Newspaper article The Florida Times Union
Survey Unearths Cemeteries; Nassau: County Hopes to Protect History
Byline: Amelia A. Hart, Nassau Neighbors staff writer
Fifty unrecorded Nassau County cemeteries have been identified in a recent archaeological survey of unincorporated Nassau County.
Myles Bland of Bland & Associates, an archaeological and historic preservation firm, gave the Nassau County Historic Advisory Committee a brief rundown of the findings of the first comprehensive archaeological survey conducted in Nassau County last week.
Survey workers found 67 previously unrecorded archaeological sites, including an American Indian camping site in Nassauville that dates back 4,000 years, Bland said. Workers also revisited another 90 previously identified sites.
There are more unrecorded cemeteries on private property that surveyors did not gain access to, Bland told the committee.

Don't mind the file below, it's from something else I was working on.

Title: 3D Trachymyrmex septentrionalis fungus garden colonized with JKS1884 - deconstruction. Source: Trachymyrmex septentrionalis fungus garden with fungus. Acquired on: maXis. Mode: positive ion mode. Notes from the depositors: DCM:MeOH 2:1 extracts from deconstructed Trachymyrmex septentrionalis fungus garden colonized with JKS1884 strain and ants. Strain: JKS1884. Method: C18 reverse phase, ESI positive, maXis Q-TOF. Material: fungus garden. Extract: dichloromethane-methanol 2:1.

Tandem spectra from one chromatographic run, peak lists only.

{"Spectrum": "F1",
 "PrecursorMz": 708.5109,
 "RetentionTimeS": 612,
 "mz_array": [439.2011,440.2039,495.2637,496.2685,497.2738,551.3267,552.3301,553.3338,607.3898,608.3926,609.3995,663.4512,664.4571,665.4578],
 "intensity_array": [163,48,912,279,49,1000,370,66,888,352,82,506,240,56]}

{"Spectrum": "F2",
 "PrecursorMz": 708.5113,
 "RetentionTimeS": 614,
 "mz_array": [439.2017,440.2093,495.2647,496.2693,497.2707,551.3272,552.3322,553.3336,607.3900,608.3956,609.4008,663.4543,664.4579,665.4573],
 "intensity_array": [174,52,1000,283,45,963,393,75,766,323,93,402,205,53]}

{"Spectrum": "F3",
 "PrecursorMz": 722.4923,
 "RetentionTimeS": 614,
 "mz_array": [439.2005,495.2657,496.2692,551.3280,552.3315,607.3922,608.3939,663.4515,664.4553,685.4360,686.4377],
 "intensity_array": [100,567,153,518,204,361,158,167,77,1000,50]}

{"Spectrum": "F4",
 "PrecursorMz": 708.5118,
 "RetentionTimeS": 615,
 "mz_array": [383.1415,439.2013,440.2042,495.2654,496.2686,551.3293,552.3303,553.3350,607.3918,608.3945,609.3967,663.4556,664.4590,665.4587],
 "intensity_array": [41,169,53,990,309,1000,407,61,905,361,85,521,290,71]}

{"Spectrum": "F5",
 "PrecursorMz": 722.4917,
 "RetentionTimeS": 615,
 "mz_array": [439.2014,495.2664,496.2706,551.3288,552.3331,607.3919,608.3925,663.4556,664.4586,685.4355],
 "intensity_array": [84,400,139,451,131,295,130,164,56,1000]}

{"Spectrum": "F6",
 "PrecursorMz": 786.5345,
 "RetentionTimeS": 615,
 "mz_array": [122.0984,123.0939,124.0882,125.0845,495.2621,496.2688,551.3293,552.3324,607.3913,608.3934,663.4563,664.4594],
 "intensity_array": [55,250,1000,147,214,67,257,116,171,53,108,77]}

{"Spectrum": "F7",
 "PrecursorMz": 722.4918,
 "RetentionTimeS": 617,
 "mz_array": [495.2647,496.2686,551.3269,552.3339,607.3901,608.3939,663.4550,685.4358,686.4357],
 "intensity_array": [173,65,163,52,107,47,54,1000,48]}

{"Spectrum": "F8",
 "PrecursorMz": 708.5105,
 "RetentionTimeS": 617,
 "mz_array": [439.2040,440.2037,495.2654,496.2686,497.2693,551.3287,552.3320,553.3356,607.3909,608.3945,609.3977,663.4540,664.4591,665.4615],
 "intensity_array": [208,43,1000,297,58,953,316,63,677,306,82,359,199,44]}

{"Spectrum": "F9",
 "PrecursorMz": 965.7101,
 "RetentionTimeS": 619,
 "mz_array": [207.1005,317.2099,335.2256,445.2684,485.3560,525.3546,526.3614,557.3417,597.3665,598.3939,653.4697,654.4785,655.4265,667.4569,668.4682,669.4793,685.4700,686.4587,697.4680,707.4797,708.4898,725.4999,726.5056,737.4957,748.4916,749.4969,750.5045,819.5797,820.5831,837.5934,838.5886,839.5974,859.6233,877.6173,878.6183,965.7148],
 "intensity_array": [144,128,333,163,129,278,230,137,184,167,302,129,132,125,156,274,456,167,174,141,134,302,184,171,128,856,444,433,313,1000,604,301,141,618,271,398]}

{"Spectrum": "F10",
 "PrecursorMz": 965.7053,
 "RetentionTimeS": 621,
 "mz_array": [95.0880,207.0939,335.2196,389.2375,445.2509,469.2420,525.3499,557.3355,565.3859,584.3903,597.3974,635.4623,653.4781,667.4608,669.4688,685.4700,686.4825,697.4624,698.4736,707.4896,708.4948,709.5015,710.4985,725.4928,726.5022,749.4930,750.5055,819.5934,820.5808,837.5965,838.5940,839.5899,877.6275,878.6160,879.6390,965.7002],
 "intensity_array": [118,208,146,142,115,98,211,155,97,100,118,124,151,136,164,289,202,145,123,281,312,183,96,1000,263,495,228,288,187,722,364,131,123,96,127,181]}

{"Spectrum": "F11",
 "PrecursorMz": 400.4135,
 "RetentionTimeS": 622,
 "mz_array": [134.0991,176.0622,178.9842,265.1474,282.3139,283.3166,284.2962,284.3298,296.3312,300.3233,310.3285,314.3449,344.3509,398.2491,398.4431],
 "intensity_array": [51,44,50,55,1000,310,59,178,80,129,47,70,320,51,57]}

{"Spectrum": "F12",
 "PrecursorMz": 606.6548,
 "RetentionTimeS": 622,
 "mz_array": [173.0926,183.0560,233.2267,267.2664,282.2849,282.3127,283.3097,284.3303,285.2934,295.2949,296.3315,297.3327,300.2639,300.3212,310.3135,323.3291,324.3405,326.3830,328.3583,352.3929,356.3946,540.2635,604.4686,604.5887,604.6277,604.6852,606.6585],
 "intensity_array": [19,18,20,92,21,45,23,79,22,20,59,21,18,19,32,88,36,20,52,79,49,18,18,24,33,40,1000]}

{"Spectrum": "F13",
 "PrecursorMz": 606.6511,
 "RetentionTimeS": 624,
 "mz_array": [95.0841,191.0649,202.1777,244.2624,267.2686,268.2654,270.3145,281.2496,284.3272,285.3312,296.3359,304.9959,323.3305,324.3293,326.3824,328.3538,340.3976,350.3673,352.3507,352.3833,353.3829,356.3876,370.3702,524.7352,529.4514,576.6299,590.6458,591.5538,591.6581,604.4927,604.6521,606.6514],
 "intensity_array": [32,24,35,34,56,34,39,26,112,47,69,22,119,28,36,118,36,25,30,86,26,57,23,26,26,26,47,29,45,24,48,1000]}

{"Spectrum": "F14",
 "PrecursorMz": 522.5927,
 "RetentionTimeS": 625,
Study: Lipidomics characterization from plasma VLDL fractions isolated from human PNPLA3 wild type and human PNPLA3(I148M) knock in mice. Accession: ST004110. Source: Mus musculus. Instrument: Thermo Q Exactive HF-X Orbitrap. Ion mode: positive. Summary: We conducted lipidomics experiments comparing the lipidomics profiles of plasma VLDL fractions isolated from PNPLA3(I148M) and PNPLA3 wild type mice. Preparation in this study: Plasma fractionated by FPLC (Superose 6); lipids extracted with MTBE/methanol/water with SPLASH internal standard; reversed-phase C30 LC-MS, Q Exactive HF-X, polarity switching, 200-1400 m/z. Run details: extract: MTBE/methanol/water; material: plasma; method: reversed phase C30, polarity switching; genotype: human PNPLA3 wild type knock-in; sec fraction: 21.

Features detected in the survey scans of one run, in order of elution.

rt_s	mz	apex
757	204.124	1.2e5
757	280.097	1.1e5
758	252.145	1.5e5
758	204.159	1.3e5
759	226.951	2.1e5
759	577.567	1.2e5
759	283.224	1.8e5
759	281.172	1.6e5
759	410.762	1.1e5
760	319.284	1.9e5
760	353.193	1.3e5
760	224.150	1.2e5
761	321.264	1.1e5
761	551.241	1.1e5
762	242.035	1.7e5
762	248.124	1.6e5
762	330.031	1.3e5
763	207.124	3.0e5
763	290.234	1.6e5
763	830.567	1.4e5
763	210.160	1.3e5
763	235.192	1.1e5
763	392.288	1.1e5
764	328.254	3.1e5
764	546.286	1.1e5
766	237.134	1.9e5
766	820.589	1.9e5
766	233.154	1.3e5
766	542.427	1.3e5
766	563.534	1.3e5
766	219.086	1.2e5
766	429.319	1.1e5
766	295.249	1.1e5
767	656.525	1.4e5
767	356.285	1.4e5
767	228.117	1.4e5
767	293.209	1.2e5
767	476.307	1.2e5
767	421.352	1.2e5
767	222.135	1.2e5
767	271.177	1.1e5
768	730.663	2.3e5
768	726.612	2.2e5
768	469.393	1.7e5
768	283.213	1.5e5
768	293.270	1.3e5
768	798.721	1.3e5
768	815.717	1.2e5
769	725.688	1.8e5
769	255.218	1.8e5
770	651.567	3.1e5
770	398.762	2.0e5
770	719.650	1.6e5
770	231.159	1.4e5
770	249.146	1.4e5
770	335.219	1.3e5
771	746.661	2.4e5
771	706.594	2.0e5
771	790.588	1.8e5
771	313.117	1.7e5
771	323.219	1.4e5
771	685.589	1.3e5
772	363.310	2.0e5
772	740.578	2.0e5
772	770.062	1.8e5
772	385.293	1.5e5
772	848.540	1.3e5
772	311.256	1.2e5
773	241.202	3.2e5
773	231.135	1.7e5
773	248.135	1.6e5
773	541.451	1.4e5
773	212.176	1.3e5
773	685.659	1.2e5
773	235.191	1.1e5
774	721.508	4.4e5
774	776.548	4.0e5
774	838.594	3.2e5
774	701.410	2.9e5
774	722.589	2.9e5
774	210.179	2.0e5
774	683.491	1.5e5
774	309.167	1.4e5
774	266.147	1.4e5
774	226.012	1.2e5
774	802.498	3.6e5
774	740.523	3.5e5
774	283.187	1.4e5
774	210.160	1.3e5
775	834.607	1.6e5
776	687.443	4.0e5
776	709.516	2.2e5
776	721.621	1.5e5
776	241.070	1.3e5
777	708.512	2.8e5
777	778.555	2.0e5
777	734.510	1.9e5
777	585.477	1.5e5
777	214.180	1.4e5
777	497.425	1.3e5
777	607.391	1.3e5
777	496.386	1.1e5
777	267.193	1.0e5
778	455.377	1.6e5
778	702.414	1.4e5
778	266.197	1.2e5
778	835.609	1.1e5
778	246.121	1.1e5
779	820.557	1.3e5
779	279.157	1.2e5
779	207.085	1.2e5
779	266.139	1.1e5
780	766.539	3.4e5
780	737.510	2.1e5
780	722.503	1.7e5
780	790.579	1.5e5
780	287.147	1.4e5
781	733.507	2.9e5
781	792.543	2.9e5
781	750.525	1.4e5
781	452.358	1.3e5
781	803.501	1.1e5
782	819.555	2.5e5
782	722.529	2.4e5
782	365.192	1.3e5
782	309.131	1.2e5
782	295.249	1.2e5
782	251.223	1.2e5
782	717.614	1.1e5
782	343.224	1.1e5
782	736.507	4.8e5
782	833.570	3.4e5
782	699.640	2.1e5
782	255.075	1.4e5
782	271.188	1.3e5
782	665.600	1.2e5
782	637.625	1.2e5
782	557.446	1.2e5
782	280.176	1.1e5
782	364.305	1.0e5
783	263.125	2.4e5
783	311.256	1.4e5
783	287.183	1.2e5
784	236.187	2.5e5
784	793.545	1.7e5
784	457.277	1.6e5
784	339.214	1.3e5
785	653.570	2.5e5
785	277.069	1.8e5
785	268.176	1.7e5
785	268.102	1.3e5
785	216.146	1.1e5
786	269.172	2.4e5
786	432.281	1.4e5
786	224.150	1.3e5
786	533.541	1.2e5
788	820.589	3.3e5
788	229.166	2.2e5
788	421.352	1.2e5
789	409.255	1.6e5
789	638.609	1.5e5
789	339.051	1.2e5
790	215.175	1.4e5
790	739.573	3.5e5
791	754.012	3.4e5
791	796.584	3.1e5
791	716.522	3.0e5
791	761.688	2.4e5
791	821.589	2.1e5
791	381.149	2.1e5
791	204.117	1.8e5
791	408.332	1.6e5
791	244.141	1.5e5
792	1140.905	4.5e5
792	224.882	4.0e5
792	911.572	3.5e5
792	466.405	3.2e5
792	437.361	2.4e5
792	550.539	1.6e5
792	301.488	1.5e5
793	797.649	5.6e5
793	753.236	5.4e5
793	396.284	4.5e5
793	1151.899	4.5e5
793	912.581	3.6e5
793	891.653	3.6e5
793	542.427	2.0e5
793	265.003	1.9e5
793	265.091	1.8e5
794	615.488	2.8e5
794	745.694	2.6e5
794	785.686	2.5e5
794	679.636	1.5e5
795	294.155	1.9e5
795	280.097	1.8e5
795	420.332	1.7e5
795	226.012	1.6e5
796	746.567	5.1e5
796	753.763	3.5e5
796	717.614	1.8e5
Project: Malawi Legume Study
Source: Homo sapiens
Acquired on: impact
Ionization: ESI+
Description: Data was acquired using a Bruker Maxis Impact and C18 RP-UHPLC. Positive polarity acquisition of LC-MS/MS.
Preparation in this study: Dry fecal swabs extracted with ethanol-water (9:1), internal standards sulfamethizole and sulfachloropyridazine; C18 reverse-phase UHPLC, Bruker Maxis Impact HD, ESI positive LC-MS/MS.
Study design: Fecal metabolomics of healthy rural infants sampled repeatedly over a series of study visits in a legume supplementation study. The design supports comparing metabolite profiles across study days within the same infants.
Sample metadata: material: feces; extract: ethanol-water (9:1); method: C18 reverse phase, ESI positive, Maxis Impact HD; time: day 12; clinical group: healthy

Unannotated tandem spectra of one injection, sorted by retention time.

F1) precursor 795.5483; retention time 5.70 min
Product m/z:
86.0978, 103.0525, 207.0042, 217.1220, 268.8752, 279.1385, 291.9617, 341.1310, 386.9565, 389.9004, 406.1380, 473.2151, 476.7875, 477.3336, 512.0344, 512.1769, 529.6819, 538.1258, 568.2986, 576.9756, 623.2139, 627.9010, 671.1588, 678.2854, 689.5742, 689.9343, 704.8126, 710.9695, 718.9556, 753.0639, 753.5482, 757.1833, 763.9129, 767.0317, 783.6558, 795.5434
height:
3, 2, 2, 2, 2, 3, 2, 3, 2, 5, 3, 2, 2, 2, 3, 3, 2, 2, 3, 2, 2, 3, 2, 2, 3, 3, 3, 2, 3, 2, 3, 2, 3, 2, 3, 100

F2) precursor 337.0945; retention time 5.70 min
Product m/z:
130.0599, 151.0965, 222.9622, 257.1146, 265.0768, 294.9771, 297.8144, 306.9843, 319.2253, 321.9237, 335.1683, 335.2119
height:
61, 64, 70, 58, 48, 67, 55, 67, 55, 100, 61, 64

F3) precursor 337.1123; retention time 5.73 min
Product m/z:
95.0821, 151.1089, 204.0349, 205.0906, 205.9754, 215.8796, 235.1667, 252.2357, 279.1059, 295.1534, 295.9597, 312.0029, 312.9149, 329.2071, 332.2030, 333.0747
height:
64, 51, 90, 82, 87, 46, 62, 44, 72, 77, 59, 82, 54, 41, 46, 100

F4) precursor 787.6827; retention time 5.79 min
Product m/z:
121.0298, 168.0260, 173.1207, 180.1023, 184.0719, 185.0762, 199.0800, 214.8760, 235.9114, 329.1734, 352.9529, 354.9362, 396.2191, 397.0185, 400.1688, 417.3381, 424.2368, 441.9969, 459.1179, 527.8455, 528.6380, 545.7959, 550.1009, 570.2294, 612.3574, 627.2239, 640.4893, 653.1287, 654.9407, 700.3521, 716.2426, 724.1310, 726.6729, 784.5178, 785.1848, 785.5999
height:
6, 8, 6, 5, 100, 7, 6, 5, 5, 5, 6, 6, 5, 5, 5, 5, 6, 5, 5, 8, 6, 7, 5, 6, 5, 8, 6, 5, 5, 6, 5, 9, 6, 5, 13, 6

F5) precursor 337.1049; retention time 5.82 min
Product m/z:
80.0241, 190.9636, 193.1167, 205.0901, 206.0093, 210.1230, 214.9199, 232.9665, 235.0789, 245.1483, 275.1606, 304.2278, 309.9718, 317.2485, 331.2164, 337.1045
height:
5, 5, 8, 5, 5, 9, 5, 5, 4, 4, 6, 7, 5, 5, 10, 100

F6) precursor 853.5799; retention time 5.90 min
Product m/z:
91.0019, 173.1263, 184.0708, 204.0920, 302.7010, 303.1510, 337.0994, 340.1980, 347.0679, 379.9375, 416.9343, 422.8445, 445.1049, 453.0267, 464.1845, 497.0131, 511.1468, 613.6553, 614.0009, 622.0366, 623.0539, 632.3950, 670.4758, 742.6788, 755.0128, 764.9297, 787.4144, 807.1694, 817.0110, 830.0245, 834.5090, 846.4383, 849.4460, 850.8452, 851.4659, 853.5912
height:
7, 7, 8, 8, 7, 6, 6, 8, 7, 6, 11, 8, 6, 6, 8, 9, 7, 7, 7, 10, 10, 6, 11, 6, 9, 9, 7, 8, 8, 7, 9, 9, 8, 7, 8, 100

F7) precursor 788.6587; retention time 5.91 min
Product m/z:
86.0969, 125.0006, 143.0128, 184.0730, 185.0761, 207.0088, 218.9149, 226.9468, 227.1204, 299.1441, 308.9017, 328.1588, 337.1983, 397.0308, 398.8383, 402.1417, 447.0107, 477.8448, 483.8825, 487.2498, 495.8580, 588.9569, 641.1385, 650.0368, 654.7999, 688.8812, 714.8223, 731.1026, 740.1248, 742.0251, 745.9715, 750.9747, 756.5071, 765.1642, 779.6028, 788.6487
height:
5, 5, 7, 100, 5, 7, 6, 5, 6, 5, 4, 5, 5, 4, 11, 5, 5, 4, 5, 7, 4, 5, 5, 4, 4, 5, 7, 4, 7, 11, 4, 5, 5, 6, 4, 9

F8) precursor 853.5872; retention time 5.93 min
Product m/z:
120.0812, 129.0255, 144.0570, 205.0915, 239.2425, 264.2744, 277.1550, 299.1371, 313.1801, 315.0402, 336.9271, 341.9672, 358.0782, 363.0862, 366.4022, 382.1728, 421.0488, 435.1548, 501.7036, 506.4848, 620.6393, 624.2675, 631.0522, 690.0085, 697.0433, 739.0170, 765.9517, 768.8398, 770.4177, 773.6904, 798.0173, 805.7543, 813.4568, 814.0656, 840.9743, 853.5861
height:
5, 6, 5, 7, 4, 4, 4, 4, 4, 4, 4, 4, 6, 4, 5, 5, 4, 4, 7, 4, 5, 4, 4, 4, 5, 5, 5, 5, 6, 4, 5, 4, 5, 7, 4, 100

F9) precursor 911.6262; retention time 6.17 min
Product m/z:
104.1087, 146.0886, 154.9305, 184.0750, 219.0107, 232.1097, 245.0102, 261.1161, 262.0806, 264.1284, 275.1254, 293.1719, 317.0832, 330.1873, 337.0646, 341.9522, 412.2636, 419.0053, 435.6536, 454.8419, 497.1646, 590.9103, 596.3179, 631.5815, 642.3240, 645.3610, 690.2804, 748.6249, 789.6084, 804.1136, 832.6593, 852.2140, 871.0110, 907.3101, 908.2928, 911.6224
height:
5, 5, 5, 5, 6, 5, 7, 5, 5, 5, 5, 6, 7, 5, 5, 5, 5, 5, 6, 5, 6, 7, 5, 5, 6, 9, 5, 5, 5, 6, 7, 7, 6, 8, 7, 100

"There are more out there; we're sure of it," Bland said.
Information about the location of the cemeteries and other archaeological sites will be given to the county's Geographic Information System mappers, who will add a layer to the county's computer maps identifying historic spots.
Bland & Associates also will give the county's Growth Management Department a computer model that will help predict the likely sites of other unidentified archaeological sites.
County planners say the data will help them protect historic resources as developments come up for review.
Nassau County provided $30,000 for the 11-week survey, while another $30,000 came from a matching historic preservation grant from the National Park Service.
The 951-page survey report includes a 100-page history of Nassau County, Bland said.
Archaeologists identified the original locations of a number of historic roads and railroads and replicated all the Spanish land grants, Bland said.
They found artifacts dating back to the 1800s along the banks of the St. Marys River in Kings Ferry, once the site of one of the county's largest milling operations, and spotted large piles of 19th century ballast stones in the river, Bland said.
However, survey workers didn't find proof that a train plunged off a bridge into the St. …